Highlight: WStanding in St. Marco’s Square with pigeons landing on our arms and head.
Lowlight: The unexpected extra cost of staying at the campground. We thought we’d be tenting, but ended up in a little trailer. Then it cost an extra 10 E to get to the mainland by ferry.
Fun Fact: Venice is built on an archipelago of 118 islands formed by about 150 canals in a shallow lagoon. (From Wikipedia).
Money spent: €54
Ben Frustration Index(BFI): 0
Pairs of clean underwear left: 12
Book Page: 303
We woke up at 6 am this morning to catch an early train to Venezia (Venice). I considered calling Mom because it was still Mother’s Day in Canada and I couldn’t get a hold of her the day before. But it was 11 PM in Winnipeg and I thought my Mother’s Day gift would be letting her sleep.
We managed to get some sleep on the train – it was deserted and we had a compartment to ourselves. I slept for an hour and Ben (in the most uncomfortable looking position – see pictures) slept for maybe 2. I spent most of the ride reading and took a few breaks to whoop Ben in gin and crib.
Now, you have to understand Venice is an island that is connected to the mainland with a big bridge that carries cars and trains. It’s really expensive to stay on the island, so we checked into a campground on the mainland. We thought we’d be staying in tents but instead we ended up in trailers. The price was still cheap, so we were happy. The campground seemed really peaceful and we have a private 2 bed trailer. You can hear crickets chirping. The only downside is it’s a pain in the butt to get to the island. We took a ferry, but it cost us 10 E.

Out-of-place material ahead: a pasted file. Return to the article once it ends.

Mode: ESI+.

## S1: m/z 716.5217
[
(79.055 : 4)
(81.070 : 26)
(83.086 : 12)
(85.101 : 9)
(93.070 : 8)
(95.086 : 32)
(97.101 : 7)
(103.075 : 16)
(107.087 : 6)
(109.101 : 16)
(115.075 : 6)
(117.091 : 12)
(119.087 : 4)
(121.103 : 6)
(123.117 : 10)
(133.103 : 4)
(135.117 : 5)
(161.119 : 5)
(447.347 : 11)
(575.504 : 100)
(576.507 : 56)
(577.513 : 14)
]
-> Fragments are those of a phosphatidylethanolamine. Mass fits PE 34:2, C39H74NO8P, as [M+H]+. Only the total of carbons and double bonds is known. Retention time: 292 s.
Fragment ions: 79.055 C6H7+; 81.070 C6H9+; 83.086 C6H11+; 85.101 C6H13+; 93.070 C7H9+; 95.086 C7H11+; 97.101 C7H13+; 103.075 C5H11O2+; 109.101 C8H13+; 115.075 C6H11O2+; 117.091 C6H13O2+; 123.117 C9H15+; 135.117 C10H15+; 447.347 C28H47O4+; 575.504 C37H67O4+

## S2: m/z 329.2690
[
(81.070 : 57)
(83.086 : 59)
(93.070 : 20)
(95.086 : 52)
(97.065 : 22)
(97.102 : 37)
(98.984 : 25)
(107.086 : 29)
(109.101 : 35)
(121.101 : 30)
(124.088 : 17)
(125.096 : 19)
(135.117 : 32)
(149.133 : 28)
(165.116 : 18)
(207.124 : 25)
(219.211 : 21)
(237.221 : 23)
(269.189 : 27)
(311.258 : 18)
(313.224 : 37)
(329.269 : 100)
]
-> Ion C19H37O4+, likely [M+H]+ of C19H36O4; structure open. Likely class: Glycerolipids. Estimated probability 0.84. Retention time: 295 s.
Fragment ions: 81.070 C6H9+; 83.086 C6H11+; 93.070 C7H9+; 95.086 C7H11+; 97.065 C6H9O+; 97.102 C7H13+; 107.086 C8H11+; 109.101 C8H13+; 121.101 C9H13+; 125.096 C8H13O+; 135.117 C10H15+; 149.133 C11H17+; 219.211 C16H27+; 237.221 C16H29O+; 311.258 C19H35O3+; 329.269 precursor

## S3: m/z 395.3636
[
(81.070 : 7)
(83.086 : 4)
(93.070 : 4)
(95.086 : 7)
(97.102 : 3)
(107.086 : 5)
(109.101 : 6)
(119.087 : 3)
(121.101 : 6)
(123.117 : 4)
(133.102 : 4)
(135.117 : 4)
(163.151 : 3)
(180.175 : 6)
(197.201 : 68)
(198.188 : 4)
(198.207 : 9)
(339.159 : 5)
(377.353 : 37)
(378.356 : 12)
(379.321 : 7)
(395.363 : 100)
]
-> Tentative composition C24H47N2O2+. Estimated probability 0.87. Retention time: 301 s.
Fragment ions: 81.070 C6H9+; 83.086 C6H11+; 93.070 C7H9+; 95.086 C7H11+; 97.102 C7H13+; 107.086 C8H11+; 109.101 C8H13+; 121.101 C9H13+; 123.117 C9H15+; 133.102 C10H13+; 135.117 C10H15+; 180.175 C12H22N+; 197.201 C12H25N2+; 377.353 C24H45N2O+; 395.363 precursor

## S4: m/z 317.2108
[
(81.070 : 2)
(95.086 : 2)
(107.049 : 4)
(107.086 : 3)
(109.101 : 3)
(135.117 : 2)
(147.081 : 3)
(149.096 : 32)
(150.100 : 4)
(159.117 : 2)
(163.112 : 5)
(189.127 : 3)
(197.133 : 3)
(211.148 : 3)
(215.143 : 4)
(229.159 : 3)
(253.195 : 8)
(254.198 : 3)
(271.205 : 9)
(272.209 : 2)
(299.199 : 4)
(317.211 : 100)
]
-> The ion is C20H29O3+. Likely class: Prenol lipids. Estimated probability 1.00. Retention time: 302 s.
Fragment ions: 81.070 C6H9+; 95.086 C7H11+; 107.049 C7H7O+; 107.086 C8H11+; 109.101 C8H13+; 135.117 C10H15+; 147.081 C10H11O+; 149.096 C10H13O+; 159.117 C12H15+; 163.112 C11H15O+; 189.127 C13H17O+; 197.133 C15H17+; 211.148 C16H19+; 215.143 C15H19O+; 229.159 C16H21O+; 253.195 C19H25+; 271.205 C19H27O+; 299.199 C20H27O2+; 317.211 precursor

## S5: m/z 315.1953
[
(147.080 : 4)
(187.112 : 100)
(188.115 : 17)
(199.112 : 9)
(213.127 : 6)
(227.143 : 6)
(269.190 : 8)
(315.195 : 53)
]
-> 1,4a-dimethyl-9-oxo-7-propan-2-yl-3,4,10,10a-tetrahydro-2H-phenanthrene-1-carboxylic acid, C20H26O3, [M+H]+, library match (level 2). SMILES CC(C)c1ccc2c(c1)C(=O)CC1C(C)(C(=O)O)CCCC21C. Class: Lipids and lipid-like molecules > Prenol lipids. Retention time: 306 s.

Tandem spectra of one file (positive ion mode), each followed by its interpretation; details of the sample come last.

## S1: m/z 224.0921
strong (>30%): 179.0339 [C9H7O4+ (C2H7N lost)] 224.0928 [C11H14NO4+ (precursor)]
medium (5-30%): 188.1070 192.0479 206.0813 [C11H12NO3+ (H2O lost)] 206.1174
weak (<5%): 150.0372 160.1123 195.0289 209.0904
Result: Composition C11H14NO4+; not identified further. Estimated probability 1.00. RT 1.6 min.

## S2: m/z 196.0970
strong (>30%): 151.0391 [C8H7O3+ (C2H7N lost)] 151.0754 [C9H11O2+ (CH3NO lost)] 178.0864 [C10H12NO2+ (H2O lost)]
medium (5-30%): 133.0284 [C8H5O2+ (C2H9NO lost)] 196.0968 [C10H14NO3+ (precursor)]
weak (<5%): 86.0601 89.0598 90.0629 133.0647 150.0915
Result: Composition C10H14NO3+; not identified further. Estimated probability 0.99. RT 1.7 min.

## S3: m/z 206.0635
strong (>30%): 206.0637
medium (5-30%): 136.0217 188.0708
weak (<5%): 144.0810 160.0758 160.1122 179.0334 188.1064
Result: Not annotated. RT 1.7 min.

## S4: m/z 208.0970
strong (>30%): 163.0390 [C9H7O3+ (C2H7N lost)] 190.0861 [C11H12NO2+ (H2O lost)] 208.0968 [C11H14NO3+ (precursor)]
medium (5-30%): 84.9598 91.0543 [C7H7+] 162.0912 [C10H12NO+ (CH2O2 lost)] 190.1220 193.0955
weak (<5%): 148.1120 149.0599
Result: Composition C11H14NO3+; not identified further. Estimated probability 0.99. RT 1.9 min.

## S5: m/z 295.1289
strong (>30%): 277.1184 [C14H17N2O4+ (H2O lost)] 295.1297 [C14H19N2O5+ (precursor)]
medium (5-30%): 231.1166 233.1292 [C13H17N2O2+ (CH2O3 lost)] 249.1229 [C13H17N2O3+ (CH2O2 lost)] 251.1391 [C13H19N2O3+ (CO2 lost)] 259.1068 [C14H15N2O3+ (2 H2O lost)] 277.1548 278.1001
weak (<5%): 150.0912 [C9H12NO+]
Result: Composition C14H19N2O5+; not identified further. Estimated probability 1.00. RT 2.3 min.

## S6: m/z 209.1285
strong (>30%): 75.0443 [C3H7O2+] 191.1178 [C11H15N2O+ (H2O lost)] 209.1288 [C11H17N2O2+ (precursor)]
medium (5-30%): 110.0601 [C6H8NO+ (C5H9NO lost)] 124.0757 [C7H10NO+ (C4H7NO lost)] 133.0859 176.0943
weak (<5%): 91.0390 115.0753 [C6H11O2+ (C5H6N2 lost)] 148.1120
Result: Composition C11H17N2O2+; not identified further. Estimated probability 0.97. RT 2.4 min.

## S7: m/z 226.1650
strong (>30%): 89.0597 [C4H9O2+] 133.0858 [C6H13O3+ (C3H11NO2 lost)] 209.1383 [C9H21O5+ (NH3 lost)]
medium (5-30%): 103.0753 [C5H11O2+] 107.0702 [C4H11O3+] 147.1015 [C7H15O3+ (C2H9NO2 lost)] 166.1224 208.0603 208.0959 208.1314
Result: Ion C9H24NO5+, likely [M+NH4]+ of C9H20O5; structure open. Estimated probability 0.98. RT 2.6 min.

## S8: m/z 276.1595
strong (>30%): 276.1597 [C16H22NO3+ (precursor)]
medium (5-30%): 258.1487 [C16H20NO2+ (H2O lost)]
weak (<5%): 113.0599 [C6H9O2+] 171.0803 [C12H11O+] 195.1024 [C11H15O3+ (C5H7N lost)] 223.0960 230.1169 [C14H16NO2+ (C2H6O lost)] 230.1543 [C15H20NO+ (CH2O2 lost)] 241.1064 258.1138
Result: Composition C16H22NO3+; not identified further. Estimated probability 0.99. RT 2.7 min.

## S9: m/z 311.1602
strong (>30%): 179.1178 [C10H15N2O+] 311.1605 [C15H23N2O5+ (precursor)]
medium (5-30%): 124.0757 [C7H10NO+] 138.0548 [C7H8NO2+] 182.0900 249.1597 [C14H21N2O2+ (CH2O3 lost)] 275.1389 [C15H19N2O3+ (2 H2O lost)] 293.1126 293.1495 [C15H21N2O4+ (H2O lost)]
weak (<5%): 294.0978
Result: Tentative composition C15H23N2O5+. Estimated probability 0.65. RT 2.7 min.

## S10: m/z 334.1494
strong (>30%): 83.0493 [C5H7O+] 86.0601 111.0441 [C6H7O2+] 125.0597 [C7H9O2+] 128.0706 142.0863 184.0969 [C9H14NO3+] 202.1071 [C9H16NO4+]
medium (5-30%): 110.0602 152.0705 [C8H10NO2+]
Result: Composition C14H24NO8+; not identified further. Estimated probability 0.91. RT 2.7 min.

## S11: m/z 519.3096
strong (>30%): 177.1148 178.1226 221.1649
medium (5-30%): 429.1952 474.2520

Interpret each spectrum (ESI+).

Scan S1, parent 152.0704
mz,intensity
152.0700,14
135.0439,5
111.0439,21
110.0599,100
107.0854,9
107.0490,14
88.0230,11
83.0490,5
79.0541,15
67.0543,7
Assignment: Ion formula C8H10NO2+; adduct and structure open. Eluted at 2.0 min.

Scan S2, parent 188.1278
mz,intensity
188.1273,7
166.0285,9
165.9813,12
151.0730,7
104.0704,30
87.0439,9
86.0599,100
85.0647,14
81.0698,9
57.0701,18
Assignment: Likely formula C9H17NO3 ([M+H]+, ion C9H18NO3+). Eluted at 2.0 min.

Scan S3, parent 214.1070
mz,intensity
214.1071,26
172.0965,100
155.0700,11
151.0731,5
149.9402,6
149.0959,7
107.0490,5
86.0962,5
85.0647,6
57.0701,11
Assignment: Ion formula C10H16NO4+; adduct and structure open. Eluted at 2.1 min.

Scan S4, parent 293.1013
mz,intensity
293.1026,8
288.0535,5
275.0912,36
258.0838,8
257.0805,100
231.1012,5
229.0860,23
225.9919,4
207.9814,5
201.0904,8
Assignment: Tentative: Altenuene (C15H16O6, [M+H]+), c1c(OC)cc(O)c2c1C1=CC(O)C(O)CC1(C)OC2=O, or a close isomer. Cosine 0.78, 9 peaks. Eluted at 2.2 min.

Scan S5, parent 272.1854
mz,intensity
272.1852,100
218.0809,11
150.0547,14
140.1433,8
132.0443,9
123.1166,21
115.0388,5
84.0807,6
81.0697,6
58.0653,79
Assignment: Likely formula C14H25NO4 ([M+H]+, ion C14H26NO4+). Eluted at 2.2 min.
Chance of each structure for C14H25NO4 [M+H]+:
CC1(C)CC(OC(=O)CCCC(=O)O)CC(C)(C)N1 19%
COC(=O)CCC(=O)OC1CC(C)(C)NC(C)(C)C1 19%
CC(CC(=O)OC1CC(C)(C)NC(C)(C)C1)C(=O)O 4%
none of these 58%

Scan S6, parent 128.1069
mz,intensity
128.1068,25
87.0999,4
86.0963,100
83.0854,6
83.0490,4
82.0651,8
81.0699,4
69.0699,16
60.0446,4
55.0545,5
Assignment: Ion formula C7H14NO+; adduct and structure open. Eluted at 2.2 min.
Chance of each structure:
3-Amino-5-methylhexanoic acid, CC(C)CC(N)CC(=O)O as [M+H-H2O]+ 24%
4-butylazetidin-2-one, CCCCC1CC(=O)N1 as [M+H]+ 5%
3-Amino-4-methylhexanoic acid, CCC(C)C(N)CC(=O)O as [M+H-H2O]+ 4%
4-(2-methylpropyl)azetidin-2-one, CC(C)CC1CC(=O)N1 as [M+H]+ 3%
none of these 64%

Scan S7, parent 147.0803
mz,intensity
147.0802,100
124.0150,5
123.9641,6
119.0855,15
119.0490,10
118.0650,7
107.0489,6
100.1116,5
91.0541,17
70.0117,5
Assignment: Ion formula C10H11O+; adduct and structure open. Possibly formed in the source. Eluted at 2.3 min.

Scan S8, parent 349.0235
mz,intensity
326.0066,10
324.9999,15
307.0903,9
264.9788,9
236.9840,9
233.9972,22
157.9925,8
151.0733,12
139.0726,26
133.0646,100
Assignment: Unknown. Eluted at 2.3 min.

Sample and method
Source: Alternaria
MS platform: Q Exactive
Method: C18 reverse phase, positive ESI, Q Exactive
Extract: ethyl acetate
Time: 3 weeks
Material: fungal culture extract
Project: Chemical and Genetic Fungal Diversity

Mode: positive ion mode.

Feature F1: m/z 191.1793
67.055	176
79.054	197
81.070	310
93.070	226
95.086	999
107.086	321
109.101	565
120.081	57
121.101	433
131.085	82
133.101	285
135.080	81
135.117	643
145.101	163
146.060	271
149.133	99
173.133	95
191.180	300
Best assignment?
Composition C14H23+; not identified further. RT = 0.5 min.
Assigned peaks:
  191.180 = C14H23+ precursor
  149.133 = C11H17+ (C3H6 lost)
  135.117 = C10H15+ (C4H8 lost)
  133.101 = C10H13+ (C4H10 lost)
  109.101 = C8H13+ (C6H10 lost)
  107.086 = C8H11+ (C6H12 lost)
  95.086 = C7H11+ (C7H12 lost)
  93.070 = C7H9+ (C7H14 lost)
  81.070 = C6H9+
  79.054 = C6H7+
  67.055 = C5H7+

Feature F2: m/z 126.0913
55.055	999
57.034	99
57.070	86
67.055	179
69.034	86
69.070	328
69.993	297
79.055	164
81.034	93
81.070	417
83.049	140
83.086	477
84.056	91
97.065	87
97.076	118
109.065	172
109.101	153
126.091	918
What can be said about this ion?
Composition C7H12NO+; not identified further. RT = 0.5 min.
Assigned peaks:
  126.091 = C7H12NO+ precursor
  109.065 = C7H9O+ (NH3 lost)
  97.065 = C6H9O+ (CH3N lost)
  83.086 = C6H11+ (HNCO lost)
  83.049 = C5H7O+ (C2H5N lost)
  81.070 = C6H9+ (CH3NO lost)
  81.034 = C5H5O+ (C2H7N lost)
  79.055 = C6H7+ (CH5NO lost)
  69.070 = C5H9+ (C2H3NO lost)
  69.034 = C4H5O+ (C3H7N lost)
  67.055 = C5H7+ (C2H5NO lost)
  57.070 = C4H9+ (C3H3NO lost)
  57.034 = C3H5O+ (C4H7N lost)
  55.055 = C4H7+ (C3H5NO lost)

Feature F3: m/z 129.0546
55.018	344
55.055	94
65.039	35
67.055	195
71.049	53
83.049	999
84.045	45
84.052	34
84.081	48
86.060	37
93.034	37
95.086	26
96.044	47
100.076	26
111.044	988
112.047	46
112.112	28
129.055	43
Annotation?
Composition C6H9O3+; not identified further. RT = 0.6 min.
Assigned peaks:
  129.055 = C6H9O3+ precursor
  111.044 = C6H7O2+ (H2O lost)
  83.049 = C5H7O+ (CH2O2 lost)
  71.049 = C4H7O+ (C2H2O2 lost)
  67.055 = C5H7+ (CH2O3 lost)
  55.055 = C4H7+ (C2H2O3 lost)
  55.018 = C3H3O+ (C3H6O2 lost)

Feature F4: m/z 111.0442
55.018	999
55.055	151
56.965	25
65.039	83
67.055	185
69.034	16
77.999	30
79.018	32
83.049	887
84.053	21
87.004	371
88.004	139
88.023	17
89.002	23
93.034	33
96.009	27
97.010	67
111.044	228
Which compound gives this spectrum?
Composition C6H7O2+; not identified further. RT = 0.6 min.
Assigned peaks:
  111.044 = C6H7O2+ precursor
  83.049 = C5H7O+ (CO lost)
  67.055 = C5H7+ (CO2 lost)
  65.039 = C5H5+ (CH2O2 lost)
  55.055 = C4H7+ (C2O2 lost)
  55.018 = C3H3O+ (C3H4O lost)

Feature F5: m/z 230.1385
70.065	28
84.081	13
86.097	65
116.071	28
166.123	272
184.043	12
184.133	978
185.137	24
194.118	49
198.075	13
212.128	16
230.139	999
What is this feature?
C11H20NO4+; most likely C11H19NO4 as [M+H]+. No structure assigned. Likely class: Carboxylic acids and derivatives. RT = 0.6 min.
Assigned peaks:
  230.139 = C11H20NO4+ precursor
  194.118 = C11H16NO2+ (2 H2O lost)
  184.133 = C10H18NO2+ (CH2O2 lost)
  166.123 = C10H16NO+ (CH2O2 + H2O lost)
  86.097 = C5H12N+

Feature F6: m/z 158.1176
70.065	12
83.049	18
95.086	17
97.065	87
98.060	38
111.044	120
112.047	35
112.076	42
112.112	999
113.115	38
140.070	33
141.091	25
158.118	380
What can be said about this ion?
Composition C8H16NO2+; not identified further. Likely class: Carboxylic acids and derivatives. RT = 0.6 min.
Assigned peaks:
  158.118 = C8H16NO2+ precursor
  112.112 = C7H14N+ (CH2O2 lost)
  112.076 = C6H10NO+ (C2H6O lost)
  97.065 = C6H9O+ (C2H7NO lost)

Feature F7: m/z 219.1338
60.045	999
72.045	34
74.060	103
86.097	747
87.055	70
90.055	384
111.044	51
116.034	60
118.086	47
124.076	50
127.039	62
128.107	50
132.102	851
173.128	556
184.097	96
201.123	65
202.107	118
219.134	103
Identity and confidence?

We spent the afternoon in Venice walking around and getting lost. With all the windy little streets it’s not hard to get disoriented. They have lots of signs pointing tourists in the right direction, but they don’t help much.
Venice is pretty cool. There are canals everywhere. The big ones have water busses running down them. The small ones have gondoliers and citizens in boats moving stuff around. Since there are no cars in the city, people use boats to move groceries, building supplies, etc. Some of the small canals did stink like sewage, but it wasn’t too bad.
The Venetian glass souvenirs are very reasonably priced. I debated getting some as souvenirs, but I’m worried it won’t survive the rest of the trip in my bag.